Tuesday, November 18, 2003
In the past couple of years, both Sega and EA have woken up to realize that college basketball is huge. These games traditionally got the shaft as far as presentation and quality. For those that hate the NBA and love the college game, your time has come.
ESPN College Hoops could be the first full realization of the college game. Season, Dynasty and Exhibition modes all cater to how deep you want to be involved with your team. You can recruit and even participate in high school games, while hiring a strong assistant staff to help you along. This is especially challenging when you create your own team, but is not so difficult as to defeat any sense of reward. You can adjust your coach's style for more flash or fundamentals, defense-minded or offense minded among other sliders that do slightly affect the outcome of your team during the season.
Like all NCAA games, the likeness and names of the players can't be used. However, commentators Jay Bilas and Mike Patrick pre-recorded almost all major names in the NCAA, so when you change the names on the roster, Jay magically says their names. There is an option for downloadable content including rosters. Hopefully those will be up soon so we don't have to spend hours inputting correct rosters. Speaking of the commentary, the content is good, but the timing can be downright awful. If you play half-court offense and are defense minded, the timing should be decent for you. But if you are a fast-break, power-shooting team, the commentary will fall behind consistently as baskets are traded often in a short amount of time. It's kind of a drag.
What's most impressive about this edition is the fact that how you defend your man directly affects how the rest of your team fares. In many lazy attempts at basketball AI, if you lose your man, your teammates will stay on their man no matter what, never stepping up to help you in any situation. In ESPN CH, your individual bad defense will draw help from closer teammates usually, creating more space for the offense as your defense thins out. This is much more like a real college basketball game. The point? Stay on your man or play your zone correctly and your whole team should fare better.
The game controls like ESPN NBA but feels totally like a college game. With real school chants, fight songs, accurate arena models for the majors of the whopping 326 teams (yes, the new KU floor with the friggin' huge Jayhawk is there), and new 3-D crowd animations, no college basketball game comes close to the atmosphere ESPN CH creates. My favorite instance was when Missouri drained a tough 3-ball to tie it up while in KU's Allen Field House, the game cut to a crowd scene of an MU fan in a sea of KU fans, taunting them. But then a KU fan in front of him steps on his chair and advances toward him to take him down. Awesome. Even the rivalries are equally charged. Good stuff.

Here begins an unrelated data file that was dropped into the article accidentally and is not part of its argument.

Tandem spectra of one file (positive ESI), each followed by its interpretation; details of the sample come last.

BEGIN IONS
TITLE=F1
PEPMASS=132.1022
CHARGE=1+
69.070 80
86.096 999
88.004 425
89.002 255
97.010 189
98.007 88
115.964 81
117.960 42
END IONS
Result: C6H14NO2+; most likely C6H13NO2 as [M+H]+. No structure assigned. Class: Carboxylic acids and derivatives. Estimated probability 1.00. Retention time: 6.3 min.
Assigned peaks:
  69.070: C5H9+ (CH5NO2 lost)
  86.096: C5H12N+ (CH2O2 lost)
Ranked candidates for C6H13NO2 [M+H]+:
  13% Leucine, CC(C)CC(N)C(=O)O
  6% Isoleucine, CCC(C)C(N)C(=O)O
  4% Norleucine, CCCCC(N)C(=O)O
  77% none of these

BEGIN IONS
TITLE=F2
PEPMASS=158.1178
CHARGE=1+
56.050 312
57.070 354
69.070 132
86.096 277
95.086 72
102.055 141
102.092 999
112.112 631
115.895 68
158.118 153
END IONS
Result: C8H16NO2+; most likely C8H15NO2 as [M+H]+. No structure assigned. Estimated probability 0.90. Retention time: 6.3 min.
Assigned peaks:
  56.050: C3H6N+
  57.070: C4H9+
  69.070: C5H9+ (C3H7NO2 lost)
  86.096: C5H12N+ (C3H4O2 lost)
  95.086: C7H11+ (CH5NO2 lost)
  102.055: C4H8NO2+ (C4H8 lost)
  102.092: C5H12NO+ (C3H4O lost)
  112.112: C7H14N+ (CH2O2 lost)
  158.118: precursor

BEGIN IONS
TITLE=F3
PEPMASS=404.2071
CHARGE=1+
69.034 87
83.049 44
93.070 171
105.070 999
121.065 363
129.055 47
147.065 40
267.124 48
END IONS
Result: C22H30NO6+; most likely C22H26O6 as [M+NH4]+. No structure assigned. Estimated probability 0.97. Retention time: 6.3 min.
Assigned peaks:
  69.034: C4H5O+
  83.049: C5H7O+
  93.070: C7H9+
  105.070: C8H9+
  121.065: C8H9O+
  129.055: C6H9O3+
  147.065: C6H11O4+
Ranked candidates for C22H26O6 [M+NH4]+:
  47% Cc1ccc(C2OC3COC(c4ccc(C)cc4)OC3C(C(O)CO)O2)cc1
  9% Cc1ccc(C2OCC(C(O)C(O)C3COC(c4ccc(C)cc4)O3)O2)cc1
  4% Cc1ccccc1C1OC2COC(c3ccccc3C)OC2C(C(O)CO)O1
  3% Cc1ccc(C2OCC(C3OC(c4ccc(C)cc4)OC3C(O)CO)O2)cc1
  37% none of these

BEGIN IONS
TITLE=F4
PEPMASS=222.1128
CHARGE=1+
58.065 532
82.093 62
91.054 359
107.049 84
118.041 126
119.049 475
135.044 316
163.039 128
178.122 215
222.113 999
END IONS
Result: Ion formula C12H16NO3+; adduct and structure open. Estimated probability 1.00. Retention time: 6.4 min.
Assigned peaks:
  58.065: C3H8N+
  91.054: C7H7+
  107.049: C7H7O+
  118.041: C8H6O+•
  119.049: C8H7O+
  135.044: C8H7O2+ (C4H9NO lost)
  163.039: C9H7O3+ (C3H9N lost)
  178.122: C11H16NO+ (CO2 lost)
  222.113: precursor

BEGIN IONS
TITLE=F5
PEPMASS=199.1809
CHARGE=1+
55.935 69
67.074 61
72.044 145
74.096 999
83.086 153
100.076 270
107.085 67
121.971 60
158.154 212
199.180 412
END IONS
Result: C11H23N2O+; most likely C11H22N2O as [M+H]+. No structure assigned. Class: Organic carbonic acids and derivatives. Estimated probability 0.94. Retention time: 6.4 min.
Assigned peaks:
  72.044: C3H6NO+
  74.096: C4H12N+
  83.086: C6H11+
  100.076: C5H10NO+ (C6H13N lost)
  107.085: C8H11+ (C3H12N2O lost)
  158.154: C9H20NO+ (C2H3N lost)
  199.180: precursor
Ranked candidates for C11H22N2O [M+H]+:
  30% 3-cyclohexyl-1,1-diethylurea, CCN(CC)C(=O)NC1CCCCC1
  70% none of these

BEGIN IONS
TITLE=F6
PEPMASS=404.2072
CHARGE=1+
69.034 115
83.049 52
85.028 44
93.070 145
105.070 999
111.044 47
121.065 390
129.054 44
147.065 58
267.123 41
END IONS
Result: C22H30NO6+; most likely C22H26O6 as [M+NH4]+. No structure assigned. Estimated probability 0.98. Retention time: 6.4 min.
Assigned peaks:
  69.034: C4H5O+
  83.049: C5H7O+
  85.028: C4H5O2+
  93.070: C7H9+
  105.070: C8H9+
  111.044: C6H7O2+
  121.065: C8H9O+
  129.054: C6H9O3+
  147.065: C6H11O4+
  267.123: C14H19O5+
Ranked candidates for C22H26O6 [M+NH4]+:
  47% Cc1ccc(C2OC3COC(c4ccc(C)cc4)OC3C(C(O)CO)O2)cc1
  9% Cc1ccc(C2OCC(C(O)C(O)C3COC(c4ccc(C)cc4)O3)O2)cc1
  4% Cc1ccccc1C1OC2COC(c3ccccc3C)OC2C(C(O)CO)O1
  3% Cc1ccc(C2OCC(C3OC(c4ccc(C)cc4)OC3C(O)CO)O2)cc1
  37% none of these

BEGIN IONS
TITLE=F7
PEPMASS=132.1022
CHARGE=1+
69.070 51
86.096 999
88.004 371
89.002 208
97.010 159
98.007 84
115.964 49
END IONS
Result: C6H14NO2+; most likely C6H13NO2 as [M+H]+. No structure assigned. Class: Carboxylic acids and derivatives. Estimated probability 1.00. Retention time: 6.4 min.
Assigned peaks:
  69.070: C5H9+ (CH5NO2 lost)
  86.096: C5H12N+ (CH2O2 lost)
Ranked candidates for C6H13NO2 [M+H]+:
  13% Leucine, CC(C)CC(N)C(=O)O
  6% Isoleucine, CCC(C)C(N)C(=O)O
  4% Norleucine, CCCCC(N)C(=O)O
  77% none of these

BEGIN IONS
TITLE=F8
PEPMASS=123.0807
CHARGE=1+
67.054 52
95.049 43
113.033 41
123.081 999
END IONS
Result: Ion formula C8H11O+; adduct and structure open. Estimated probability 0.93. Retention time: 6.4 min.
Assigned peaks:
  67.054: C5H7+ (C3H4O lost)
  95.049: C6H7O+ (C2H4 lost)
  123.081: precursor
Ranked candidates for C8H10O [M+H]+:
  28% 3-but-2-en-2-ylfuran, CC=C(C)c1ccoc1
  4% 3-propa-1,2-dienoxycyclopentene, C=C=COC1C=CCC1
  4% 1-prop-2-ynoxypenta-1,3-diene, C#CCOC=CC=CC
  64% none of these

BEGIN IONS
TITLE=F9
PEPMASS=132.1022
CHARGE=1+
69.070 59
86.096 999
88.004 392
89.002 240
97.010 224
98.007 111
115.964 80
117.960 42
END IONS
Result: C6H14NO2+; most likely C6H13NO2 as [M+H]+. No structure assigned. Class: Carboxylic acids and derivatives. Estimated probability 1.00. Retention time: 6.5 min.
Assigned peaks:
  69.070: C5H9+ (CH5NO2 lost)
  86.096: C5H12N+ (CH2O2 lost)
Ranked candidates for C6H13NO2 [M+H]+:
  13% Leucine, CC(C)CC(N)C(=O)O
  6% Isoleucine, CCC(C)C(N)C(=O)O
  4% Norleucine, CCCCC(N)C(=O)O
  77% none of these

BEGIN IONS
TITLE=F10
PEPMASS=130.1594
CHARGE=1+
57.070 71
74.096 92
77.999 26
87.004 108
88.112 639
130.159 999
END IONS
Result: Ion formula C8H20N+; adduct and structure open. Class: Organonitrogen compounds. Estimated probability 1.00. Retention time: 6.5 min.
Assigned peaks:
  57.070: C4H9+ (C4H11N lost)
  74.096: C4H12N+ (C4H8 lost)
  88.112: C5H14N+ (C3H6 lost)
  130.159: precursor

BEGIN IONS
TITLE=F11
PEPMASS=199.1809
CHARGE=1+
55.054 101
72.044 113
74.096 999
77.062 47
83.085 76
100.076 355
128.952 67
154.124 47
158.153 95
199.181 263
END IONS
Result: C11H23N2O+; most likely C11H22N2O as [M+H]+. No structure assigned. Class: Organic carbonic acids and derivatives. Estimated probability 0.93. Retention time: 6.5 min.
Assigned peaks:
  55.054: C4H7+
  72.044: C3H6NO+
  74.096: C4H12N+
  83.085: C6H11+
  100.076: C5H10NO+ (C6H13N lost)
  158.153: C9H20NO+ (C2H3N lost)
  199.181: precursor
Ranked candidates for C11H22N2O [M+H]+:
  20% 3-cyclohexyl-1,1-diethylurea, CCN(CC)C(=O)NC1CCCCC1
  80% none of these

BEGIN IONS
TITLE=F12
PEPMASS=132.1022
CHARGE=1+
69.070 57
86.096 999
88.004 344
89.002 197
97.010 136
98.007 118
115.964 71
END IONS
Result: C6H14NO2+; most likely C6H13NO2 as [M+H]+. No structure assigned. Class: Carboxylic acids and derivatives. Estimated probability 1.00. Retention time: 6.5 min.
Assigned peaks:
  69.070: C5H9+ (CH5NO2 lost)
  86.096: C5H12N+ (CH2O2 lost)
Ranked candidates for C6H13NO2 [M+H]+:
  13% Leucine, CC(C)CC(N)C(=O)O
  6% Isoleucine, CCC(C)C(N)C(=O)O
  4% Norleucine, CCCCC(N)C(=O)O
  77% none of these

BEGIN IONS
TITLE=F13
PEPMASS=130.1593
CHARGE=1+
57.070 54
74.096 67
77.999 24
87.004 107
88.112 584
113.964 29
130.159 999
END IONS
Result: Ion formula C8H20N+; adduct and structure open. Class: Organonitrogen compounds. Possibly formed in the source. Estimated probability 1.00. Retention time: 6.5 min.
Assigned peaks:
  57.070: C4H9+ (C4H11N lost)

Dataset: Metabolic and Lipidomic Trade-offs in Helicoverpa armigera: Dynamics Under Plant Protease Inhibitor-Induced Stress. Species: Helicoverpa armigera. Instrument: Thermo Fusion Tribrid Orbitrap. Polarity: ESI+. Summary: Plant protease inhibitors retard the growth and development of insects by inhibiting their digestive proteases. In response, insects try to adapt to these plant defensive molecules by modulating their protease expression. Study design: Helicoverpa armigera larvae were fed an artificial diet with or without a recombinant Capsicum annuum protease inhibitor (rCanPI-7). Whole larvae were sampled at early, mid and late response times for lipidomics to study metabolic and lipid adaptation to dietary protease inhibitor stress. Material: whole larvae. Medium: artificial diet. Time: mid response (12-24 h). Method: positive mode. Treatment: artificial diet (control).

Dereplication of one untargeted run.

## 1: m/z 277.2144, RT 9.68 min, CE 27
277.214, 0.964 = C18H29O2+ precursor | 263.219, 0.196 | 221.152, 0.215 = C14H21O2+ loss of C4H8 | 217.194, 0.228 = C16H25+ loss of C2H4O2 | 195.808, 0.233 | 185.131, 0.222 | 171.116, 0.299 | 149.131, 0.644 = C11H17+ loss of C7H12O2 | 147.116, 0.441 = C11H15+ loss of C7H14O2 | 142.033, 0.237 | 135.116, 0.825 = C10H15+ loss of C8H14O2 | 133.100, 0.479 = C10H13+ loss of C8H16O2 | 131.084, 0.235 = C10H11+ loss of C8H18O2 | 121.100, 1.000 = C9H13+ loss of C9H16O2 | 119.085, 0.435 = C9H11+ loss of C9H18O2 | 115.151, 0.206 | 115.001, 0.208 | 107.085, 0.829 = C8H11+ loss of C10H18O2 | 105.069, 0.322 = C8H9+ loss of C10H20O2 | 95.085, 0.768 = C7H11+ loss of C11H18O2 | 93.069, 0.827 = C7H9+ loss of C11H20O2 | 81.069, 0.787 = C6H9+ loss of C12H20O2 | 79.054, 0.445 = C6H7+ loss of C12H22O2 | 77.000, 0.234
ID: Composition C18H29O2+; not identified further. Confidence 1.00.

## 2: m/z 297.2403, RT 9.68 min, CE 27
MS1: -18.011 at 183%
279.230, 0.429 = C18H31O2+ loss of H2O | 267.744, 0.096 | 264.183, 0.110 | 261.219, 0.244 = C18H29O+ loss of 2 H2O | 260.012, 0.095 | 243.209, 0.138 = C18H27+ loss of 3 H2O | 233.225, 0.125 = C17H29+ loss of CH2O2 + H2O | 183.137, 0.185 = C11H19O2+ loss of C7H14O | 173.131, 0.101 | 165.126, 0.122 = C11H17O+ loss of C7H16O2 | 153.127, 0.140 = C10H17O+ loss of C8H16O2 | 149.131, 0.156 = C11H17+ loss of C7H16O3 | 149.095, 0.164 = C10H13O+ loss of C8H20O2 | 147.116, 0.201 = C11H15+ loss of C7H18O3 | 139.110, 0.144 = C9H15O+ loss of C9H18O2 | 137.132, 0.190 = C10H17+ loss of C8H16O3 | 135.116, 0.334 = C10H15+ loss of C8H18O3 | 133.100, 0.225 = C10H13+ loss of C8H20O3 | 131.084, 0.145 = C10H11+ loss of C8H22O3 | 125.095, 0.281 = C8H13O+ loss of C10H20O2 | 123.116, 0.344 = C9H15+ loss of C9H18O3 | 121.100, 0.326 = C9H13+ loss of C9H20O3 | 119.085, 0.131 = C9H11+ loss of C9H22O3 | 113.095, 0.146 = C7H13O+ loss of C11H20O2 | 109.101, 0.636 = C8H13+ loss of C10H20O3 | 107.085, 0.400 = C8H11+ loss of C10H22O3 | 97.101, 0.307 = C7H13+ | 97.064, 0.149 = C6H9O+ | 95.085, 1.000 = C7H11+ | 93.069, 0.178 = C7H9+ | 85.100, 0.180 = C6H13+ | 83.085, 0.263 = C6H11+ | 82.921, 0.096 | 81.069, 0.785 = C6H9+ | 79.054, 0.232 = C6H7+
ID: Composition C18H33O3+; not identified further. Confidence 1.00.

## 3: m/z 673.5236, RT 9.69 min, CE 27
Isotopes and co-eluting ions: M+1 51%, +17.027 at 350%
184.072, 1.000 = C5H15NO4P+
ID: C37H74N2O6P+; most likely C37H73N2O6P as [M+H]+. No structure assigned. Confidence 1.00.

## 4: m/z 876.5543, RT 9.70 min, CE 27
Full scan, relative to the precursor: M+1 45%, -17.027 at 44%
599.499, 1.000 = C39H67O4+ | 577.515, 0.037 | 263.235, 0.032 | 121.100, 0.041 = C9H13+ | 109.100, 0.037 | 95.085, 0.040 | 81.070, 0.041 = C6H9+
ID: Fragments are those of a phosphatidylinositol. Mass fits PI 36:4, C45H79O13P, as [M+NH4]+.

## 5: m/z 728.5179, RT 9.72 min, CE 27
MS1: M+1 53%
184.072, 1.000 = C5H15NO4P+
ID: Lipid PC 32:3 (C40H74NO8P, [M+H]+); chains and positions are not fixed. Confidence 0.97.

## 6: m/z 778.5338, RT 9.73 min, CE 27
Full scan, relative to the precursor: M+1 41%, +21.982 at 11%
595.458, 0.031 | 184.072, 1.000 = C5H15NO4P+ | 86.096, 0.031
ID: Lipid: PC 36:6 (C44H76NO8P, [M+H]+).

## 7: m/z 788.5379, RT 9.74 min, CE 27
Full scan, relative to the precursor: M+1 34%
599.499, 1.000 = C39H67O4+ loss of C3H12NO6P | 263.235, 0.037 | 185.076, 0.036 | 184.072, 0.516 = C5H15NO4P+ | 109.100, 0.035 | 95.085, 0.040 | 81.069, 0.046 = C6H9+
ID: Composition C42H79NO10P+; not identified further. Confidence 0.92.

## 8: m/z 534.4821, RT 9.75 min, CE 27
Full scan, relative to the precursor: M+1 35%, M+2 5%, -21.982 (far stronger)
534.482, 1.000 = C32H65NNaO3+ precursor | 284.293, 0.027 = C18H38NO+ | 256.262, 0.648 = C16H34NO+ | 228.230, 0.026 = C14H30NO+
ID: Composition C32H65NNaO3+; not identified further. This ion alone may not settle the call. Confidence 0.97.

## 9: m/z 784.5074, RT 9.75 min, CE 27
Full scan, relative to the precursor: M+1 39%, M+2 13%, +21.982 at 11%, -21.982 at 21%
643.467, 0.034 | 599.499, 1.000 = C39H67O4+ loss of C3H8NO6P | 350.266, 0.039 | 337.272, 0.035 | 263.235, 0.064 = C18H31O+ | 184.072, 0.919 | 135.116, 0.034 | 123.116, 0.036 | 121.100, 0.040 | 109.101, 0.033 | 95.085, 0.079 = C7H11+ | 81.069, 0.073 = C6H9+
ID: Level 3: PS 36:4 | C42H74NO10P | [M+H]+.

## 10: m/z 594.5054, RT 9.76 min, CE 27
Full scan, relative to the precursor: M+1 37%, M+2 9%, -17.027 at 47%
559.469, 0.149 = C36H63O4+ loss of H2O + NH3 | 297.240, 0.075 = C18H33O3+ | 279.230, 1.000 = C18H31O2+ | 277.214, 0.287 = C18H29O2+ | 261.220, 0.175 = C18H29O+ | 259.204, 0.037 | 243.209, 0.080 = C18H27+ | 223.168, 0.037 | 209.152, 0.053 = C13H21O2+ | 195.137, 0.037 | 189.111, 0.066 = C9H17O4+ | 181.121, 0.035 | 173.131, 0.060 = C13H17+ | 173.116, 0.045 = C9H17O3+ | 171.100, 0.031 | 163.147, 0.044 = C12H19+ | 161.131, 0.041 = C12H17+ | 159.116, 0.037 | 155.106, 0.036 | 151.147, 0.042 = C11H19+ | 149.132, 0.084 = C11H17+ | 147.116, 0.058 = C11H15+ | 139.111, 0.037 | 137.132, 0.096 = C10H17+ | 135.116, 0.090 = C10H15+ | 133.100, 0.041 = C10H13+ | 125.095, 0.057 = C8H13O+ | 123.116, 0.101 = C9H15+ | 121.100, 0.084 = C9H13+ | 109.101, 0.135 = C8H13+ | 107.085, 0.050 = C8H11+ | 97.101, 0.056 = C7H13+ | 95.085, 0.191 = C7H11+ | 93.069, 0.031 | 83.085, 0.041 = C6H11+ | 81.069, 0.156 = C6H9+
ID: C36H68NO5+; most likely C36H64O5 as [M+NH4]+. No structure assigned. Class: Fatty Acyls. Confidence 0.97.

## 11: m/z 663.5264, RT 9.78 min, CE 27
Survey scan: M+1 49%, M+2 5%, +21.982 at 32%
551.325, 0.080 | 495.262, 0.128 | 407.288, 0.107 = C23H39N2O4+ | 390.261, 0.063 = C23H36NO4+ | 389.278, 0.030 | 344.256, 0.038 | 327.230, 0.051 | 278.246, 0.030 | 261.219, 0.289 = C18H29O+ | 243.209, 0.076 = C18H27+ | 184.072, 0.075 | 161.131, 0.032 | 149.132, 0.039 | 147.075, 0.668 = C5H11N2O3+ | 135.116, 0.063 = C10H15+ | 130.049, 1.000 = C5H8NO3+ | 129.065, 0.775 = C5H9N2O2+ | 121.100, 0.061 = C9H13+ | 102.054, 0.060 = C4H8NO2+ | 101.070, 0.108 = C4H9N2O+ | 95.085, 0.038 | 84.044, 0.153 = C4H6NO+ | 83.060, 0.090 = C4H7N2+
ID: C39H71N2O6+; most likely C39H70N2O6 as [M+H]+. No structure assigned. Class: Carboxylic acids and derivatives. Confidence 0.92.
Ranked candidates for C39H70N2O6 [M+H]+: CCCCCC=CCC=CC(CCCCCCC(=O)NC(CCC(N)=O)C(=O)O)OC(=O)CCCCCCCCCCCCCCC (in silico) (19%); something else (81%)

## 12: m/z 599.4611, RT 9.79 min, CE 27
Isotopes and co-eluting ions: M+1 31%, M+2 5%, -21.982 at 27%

Isomotion has been borrowed from ESPN NBA and with pride. You can perform jukes and other evasive maneuvers with the right analog stick. But don't be stupid with it. If you take any power forward and try to do crossovers and jukes, it's guaranteed almost that the ball will be stolen. This is college. Defense is key, but ten foot jumpers are easier to make than the NBA. If you see no reason for Isomotion, you may switch the right analog stick to be a direct pass stick.
The new slam session mode is an addiction unto itself. You have to finish so many dunks in the allotted time. You start off with easy dunks that take two buttons to perform, timing them correctly on the dunk spots put on the floor. As you move forward, the button combos get tougher and the dunks get flashier. I had to stop myself before I totally ignored the rest of the game.
But then I went to the Student Lounge mode where there is an air hockey table and spent too much time playing air hockey. You can enter a rivalry mode with some classic rivalries and also go online with both versions and seek North Carolina teams to kill. There are also unlockable teams, trophies and bobbleheads to be achieved, making the replay value very robust.
ESPN CH does have its share of bloopers though. Since the shoot and dunk buttons are the same, dunking may prove to be a challenge from some spots. It's just weird to see Wayne Simien lay it up from right under the basket. In ESPN NBA it didn't seem to be much of a problem but happens consistently here. There are too many instances of back court violations and out of bounds calls for the other team. Most are so random you wonder why it wasn't rounded out. Some cutscenes show some bad collision detection as well. These sort of refinements could make this game superior.
Regardless, ESPN College Hoops is the game I keep going back to. It calls my name to forecast the season for the Jayhawks. With so much to do in a wonderfully produced college atmosphere, this is a must own for college hoops fans.
First Play: A
Last Play: A
Overall: 90% A-